+// a LinkedListNode<T> to chain together items in a list.
 +//
 +// To be honest, I thought the LinkedList<T> datatype would be much faster. I
 +// wasn't sure whether it would be faster than the List<T> datatype (hence this
 +// program). It seems clear that object creation in .NET is expensive. On every
 +// insert, O(n), to LinkedList<T>, a new LinkedListNode<T> is created to
 +// contain the data. Instead, the List<T> object does an allocation only
 +// O(log(n)) times (assuming they double the size of the backing array when the
 +// capacity is exhausted). I believe this accounts for the majority of the
 +// extra time spent appending to the LinkedList<T> datatype. This object
 +// creation causes LinkedList<T> to be 2-20 times slower.
 +//
 +// With 100,000,000 items, a scary thing happens. From 100,000 to 10,000,000
 +// items, the LinkedList<T> datatype scales linearly. This is to be expected.
 +// So what happens to violate this linear scaling at 100,000,000? One word:
 +// paging. It's not trivial to determine the size of a LinkedListNode<T> but
 +// we could guess at 8 methods, 4 fields, padding and GC tracking that the
 +// size may be on the order of 12 * 8 = ~100 bytes. At 100,000,000 items,
 +// that'll require 10,000,000,000 (ten gigabytes) of memory. My laptop has only
 +// four gigabytes of memory and so needs to page out about six gigabytes of
 +// data. In contrast, the List<T> requires only ~4 bytes/item so at
 +// 100,000,000 items, it consumes 400 megabytes and will fit entirely in
 +// memory. The takeaway, and to be expected: the disk is about 1,000 times
 +// slower than memory.
 +//
 +
 +using System;
 +using System.Diagnostics;
 +using System.Collections.Generic;
 +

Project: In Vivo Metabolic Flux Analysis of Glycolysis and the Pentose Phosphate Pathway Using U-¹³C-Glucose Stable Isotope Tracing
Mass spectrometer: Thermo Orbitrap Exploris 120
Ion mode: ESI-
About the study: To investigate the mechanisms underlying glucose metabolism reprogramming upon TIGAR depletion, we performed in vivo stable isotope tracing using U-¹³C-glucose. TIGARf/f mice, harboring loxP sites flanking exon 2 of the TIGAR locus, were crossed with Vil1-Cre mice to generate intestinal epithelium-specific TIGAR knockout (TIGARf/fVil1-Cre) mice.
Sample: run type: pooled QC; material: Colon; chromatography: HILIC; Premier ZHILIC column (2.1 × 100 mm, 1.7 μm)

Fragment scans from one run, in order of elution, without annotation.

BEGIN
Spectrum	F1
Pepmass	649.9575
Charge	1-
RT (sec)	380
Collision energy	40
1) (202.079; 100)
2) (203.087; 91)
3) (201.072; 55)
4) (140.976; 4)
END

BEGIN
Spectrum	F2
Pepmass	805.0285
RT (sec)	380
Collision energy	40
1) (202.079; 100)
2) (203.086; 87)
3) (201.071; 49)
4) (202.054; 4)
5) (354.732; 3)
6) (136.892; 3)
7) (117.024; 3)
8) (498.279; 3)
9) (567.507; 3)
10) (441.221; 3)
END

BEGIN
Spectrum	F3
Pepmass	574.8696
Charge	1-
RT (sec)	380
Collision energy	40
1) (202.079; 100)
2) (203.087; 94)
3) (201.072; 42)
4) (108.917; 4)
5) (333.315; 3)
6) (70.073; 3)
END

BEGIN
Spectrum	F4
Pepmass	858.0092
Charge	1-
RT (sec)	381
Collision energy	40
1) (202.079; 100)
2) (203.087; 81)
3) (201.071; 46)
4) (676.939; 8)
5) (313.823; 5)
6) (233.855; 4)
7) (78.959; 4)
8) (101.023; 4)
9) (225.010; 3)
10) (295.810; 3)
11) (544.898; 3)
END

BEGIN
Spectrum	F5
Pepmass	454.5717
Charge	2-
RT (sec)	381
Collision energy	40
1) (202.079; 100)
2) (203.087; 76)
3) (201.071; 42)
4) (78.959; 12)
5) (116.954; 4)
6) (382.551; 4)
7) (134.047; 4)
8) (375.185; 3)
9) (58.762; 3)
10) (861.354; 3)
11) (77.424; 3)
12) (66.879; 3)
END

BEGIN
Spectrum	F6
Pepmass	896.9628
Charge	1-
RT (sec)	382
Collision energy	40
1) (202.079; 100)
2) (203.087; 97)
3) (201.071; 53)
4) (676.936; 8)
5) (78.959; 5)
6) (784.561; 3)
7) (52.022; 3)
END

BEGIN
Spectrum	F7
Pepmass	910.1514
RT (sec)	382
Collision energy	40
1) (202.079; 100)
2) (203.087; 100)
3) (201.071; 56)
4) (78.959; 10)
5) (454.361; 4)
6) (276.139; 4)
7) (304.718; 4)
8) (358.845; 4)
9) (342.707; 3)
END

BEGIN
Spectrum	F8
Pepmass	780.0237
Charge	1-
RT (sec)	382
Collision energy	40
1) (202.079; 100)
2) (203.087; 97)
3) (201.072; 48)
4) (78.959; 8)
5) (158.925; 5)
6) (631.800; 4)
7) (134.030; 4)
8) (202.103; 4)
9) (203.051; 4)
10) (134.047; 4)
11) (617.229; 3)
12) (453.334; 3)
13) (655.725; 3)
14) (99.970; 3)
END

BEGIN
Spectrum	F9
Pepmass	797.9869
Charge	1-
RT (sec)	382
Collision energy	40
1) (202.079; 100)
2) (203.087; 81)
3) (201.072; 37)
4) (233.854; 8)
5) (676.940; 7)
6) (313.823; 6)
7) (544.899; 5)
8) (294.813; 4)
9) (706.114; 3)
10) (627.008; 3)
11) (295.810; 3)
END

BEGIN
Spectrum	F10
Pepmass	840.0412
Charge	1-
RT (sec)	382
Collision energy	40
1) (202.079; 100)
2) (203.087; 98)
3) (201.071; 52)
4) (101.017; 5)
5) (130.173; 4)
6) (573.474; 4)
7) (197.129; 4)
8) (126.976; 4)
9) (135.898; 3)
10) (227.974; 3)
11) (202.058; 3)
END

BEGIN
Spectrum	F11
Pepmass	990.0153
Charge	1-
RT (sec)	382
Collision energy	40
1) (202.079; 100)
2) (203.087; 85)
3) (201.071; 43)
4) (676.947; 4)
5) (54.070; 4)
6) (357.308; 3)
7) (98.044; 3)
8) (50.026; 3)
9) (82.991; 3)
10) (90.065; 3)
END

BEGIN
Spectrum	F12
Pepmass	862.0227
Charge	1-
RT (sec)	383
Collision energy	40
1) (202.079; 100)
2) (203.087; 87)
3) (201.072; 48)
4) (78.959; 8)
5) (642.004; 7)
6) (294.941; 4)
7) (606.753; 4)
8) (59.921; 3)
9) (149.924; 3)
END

+class CSharpListSpeed
 +{
 +
 +//
 +// Time and report speed of 'List'
 +//
 +
 +static void TimeList(int iterations)
 +{
 +   int accum = 0;
 +   Stopwatch stopwatchAppend = new Stopwatch();
 +   Stopwatch stopwatchAccum = new Stopwatch();
 +   List<int> list = new List<int>();
 +
 +   stopwatchAppend.Start();
 +
 +   for (int i = 0; i < iterations; i++)
 +   {
 +      list.Add(i);
 +   }
 +
 +   stopwatchAppend.Stop();
 +
 +   stopwatchAccum.Start();
 +
 +   foreach (int value in list)
 +   {
 +      accum += value;
 +   }
 +
 +   stopwatchAccum.Stop();
 +
 +   Console.WriteLine("List\t{0}\t{1}\t{2}", iterations,
 +      stopwatchAppend.ElapsedMilliseconds, stopwatchAccum.ElapsedMilliseconds);
 +}
 +
 +//
 +// Time and report speed of 'LinkedList'
 +//
 +
 +static void TimeLinkedList(int iterations)
 +{
 +   int accum = 0;
 +   Stopwatch stopwatchAppend = new Stopwatch();
 +   Stopwatch stopwatchAccum = new Stopwatch();
 +   LinkedList<int> list = new LinkedList<int>();
 +
 +   stopwatchAppend.Start();
 +
 +   for (int i = 0; i < iterations; i++)
 +   {
 +      list.AddLast(i);
 +   }
 +
 +   stopwatchAppend.Stop();
 +
 +   stopwatchAccum.Start();
 +
 +   foreach (int value in list)
 +   {
 +      accum += value;
 +   }
 +
 +   stopwatchAccum.Stop();
 +
 +   Console.WriteLine("LinkedList\t{0}\t{1}\t{2}", iterations,
 +      stopwatchAppend.ElapsedMilliseconds, stopwatchAccum.ElapsedMilliseconds);
 +}
 +
 +//
 +// Time and report speed of 'List' and 'LinkedList'.
 +//
 +
 +static int Main(String[] args)
 +{
 +   // Pause at the beginning so that tools can be attached.
 +
 +   Console.WriteLine("Press enter when ready...");
 +   Console.ReadLine();
 +
 +   Console.WriteLine("Object\tCount\tAppend (ms)\tAccumulate (ms)");
 +
 +   for (int i = 1; i <= 100000000; i *= 10)
 +   {
 +      TimeList(i);
 +   }
 +
 +   for (int i = 1; i <= 100000000; i *= 10)
 +   {
 +      TimeLinkedList(i);
 +   }
 +
 +   return 0;
 +}
 +}
 +</code>
random/net_list_speed.txt · Last modified: 2011/07/07 05:13 by grant